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We Truly Don’t Deserve Patrick Starrr

With roughly 4 million YouTube and Instagram followers, a podcast called Say Yas to the Guest and now a cosmetics line with Sephora, Patrick Starrr’s success is unquestioned at this point. But unlike so many social media influencers, there were few shortcuts in the road to success. In a recent interview with Out, Starrr describes his journey and how he is using his internet celebrity for the betterment of marginalized people like himself.

Starrr attended Timber Creek High School in Orlando, Florida with Netflix star Jeremy Pope. “We were in the production Cats together,” he says. “And I did his senior pictures.” But their school was no elite academy—back then, the two could not have envisioned the turn their lives have taken. Even as they’ve stayed in touch, they continue to be dazzled by their own successes.

At the same time, Starrr’s education and willingness to pursue his creative impulses led—through a somewhat unconventional route—to a career in makeup. “I went to the University of Central Florida to study classical piano when I was 15, 16 years old,” he explains, “but I’ve always had an affinity for music, for art, for beauty, reality television, makeover shows, [and productions like] America’s Next Top Model…As a gay kid, I’ve always loved being a part of that. So once I was in high school, I started to emulate these beauty campaigns…and creating my own ‘easy, breezy, beautiful’ campaigns myself.” Starrr took up an interest in photography, and working with Photoshop led to a passion for makeup.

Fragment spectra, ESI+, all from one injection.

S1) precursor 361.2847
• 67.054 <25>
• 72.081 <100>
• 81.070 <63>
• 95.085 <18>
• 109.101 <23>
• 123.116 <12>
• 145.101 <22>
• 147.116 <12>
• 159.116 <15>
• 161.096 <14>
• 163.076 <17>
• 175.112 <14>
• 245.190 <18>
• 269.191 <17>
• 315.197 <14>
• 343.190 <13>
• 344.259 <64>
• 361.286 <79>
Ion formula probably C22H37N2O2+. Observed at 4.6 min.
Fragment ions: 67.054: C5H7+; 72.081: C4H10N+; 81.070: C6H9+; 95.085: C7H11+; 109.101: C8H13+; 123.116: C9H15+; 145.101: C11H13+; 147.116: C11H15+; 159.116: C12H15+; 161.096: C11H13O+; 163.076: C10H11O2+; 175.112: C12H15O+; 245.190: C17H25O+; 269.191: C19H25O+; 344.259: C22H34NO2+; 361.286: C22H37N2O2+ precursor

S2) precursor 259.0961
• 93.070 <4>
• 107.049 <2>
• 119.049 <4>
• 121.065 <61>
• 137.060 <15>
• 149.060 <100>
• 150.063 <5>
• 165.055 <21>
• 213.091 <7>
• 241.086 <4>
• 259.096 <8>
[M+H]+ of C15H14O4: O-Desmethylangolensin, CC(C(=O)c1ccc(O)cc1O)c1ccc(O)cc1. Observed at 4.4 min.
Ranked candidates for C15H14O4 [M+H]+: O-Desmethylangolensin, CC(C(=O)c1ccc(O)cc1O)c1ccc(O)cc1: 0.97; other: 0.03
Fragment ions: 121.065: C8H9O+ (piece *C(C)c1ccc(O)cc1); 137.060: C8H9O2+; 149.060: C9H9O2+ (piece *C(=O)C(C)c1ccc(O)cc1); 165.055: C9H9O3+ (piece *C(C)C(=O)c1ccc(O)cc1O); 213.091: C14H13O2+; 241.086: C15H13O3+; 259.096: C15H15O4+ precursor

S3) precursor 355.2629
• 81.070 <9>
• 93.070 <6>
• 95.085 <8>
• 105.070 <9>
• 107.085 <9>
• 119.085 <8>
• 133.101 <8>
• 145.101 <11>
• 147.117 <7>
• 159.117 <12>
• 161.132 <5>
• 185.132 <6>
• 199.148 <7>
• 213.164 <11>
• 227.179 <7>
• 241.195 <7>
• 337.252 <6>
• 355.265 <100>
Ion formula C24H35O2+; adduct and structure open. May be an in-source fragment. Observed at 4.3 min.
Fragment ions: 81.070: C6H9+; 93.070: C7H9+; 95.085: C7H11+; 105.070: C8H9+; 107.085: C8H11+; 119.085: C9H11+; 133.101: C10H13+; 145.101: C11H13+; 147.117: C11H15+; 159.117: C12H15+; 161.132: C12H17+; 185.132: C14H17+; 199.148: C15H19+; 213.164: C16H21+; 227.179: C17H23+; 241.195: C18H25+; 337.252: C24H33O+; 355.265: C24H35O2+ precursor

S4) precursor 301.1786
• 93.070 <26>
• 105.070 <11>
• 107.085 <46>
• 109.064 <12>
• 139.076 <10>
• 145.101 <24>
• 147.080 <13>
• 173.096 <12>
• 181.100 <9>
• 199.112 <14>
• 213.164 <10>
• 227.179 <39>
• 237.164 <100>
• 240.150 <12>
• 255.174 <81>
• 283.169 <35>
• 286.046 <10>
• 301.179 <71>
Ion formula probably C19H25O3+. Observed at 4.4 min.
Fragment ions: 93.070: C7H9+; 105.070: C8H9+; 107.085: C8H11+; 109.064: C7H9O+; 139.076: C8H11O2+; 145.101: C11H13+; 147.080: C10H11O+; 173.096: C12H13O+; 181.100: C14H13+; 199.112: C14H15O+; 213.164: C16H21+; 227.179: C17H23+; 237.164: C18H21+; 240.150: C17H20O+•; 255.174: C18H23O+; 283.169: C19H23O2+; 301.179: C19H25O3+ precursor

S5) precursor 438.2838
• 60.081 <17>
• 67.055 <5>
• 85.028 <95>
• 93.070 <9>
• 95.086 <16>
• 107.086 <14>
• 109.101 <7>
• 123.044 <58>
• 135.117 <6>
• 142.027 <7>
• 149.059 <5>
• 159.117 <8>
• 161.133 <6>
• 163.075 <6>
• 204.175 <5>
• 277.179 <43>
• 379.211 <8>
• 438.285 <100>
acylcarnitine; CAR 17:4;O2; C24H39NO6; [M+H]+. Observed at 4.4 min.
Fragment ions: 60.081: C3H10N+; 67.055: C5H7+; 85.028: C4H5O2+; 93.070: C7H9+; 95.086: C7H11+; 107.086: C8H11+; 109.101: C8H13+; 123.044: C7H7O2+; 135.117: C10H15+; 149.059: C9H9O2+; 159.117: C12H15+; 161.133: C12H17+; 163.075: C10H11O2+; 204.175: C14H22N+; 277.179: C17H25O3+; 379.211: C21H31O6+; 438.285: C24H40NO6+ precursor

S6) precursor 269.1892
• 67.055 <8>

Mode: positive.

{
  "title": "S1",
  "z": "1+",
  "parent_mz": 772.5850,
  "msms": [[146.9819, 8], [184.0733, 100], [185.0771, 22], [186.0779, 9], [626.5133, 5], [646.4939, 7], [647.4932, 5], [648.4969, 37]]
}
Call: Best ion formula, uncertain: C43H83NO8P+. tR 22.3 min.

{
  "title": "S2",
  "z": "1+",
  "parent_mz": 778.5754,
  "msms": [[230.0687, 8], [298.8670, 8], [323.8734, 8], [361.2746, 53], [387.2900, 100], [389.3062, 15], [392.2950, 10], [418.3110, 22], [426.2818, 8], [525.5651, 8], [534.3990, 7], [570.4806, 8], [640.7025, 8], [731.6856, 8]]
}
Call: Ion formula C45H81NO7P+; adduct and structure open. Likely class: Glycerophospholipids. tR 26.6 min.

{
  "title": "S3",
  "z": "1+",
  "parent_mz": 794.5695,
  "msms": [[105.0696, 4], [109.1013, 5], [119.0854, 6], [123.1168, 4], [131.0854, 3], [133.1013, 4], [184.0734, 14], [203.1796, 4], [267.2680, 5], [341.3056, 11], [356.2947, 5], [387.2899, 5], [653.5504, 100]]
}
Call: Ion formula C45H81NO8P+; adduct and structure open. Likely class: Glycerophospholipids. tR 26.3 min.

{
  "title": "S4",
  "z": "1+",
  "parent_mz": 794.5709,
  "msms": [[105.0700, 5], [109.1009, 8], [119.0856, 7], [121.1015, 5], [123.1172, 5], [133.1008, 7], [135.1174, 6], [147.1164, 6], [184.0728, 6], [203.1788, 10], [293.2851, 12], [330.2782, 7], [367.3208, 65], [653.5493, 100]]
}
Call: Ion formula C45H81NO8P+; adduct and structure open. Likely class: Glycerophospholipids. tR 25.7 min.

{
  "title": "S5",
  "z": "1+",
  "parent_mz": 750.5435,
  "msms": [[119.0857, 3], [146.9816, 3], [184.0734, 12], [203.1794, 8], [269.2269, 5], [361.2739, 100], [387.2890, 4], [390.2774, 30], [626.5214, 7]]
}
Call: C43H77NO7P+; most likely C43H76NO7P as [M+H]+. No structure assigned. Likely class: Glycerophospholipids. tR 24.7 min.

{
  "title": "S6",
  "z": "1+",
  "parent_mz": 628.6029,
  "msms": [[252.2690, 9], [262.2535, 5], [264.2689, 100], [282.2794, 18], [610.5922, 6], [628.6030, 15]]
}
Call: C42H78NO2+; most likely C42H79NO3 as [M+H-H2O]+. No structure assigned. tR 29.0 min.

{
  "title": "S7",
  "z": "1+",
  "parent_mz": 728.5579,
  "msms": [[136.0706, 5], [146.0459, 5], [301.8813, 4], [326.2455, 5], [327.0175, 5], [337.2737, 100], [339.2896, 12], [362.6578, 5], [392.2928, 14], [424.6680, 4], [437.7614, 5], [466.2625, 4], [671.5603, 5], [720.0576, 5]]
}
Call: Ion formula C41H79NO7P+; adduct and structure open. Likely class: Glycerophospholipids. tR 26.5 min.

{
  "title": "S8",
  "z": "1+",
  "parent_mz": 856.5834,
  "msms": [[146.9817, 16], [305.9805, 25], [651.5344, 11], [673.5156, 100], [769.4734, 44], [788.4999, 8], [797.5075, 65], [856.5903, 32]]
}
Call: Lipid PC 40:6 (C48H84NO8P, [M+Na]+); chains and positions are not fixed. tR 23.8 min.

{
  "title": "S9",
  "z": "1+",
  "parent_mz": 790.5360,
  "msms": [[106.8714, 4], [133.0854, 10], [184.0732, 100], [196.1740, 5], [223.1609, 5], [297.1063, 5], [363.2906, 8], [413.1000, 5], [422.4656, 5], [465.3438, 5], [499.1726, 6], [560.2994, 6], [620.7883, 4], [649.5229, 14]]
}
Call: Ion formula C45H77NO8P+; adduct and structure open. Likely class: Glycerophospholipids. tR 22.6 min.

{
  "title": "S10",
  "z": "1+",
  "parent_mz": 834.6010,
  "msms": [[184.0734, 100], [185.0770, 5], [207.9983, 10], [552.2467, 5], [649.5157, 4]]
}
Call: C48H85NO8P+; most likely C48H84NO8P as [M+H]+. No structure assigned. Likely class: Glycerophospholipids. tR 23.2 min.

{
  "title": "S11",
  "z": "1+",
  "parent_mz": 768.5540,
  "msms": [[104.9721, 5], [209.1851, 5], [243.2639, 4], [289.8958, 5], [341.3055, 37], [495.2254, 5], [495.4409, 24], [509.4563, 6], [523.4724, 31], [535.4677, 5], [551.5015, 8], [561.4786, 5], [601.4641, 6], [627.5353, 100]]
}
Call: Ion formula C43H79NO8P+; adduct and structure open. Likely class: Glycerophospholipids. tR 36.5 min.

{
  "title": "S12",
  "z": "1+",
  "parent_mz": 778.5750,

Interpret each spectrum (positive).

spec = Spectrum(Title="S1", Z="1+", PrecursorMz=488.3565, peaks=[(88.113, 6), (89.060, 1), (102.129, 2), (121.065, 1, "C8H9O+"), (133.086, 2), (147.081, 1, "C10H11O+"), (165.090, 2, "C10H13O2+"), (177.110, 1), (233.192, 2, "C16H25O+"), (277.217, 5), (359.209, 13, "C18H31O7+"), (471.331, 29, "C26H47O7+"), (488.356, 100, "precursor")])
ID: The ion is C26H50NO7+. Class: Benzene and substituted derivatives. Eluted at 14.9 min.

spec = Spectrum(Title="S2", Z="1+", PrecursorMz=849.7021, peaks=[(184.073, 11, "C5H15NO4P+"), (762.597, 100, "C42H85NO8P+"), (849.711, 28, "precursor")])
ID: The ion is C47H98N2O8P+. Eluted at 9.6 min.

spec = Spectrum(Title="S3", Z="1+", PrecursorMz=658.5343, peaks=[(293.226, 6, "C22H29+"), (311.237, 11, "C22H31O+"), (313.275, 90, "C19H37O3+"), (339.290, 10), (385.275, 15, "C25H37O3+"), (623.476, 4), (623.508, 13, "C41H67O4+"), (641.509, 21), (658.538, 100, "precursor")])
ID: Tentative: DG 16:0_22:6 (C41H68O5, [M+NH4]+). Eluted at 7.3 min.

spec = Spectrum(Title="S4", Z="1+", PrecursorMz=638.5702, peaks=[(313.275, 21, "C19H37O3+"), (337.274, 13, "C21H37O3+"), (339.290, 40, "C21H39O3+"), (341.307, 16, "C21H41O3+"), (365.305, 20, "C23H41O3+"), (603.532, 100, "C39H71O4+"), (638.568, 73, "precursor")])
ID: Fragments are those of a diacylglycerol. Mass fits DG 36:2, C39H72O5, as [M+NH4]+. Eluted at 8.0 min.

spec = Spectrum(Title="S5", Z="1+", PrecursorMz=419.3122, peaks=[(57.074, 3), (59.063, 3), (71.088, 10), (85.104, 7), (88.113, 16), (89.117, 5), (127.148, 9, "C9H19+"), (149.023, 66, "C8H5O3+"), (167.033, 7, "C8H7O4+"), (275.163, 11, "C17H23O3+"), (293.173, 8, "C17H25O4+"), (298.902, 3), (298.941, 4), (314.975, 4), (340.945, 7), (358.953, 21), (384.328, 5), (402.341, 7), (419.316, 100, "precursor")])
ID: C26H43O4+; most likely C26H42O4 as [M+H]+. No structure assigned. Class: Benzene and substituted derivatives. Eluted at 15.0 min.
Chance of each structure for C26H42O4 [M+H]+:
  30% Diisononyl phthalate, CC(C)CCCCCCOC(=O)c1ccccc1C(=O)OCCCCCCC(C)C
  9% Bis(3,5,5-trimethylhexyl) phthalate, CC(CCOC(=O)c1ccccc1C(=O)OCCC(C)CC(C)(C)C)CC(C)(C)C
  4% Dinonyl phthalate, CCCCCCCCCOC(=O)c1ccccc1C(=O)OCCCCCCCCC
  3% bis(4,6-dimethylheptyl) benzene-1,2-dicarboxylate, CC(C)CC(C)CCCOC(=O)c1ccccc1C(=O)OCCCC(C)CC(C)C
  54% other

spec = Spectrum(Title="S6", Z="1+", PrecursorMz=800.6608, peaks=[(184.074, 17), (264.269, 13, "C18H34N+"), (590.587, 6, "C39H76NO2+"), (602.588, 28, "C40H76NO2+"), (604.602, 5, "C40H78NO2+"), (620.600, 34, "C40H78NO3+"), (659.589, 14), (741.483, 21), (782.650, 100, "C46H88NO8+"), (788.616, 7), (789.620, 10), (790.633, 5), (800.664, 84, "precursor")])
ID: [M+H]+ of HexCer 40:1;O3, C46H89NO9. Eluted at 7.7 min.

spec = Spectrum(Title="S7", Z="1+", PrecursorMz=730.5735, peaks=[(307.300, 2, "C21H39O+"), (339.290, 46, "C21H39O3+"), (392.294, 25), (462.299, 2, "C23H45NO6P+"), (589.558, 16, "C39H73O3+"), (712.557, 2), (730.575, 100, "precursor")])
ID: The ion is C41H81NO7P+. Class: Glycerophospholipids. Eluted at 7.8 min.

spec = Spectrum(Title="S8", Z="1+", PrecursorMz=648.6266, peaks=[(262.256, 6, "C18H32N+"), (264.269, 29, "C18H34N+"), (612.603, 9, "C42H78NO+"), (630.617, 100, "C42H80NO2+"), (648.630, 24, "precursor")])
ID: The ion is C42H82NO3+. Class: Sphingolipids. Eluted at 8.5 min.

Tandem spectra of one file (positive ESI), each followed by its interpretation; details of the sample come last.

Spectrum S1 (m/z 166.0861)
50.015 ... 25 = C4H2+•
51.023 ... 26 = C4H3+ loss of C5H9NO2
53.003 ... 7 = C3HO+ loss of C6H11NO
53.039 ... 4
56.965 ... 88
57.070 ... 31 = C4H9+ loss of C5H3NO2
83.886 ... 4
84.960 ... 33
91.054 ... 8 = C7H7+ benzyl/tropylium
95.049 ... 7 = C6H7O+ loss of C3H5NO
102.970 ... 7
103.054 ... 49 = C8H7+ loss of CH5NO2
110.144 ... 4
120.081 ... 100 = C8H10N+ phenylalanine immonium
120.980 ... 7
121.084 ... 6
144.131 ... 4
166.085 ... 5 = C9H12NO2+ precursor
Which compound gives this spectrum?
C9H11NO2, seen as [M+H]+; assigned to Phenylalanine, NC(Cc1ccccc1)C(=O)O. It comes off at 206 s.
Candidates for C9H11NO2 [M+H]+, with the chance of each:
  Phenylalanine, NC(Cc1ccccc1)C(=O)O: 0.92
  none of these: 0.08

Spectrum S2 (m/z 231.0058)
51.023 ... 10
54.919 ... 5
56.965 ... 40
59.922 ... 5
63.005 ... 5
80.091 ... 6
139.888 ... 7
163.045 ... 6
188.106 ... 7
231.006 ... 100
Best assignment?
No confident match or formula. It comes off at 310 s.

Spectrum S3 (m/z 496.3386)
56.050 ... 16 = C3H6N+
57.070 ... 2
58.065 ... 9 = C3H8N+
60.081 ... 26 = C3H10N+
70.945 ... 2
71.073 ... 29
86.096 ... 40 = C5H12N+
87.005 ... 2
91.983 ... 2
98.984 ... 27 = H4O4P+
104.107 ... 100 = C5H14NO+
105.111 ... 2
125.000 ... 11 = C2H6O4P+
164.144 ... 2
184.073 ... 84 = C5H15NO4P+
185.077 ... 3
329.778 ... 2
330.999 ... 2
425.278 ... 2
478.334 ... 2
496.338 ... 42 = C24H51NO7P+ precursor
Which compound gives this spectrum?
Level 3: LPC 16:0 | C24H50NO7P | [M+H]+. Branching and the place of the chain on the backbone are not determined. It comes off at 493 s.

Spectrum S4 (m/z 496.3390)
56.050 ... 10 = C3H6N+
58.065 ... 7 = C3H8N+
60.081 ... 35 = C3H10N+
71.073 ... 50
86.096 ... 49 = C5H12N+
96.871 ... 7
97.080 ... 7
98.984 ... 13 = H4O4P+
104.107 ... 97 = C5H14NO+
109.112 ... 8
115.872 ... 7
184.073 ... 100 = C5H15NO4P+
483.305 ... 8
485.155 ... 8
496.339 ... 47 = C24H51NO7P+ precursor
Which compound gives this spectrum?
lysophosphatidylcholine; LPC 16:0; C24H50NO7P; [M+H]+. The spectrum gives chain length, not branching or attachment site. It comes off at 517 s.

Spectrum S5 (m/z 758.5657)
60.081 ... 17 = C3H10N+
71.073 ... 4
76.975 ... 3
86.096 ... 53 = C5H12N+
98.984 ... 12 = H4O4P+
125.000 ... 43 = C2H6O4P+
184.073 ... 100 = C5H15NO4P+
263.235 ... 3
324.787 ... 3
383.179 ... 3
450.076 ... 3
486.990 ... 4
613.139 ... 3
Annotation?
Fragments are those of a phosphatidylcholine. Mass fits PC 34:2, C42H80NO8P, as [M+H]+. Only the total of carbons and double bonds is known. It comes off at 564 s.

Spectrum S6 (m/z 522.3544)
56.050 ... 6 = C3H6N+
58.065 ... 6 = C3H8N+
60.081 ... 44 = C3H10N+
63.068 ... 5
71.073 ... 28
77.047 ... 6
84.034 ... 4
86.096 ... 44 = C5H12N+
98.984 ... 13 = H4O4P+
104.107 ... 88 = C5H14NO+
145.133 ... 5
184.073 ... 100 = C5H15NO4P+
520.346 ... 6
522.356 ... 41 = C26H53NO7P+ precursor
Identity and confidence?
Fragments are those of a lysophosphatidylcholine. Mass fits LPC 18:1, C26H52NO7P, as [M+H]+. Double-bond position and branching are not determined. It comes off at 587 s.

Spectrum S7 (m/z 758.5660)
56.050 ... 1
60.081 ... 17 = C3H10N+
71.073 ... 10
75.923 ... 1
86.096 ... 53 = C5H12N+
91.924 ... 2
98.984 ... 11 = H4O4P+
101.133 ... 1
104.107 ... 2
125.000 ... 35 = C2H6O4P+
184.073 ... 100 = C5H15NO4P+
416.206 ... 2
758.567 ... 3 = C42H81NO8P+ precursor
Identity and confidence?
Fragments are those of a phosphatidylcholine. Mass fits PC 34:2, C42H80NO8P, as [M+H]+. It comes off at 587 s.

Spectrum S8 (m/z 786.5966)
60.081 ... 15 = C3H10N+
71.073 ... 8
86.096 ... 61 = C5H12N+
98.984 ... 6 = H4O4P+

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Since then, Starrr’s celebrity has soared. But being in the public eye comes with a fair amount of invasive scrutiny, especially for someone whose gender identity and expression does not conform to social norms. In 2016, Starrr posted a YouTube video to address “the number one question” he gets asked: “Are you a man?”, to which he responds that he is. Starrr explained that he wanted to call attention to the idea that “makeup is a one size fits all” and there should be no barriers on who gets to like makeup. Recently, Starrr returned to the topic in a video called “My Identity” where he clarified his pronouns as he/him and said, in solidarity with those who are questioning, “It’s OK to not have an identity right now.”

Starrr has also used his platform to advocate for the Asian and Pacific Islander community. This has not always been easy given Starrr’s own family has had to grapple with both his spotlight and his gender expression. “As first-generation Filipino-Americans in the United States, [my family] wanted to protect me from all evil,” he says. “And so as I grew…I had to explain to them, ‘This was safe. This was OK, we’re in the United States. It’s OK to be able to express yourself…’ And that’s what I feel other parents or Asian-American parents can learn is to listen and to learn and to love with their most positive intent to not break [the] family. And that’s what my parents were willing and able to do for me.”

With his new line of beauty products, One/Size, Starrr is hoping to extend his love of makeup to communities so often ignored by cosmetic brands. The idea, as Starrr explains it, is simply that “beauty is one-size-fits-all.”

He sums up, “To be this celebrated Pinoy, plus-sized person that loves to eat and have their dessert — I literally had a tub of ice cream yesterday — I feel like it’s important to celebrate and not just love who we are, but just, like, love our own bodies.”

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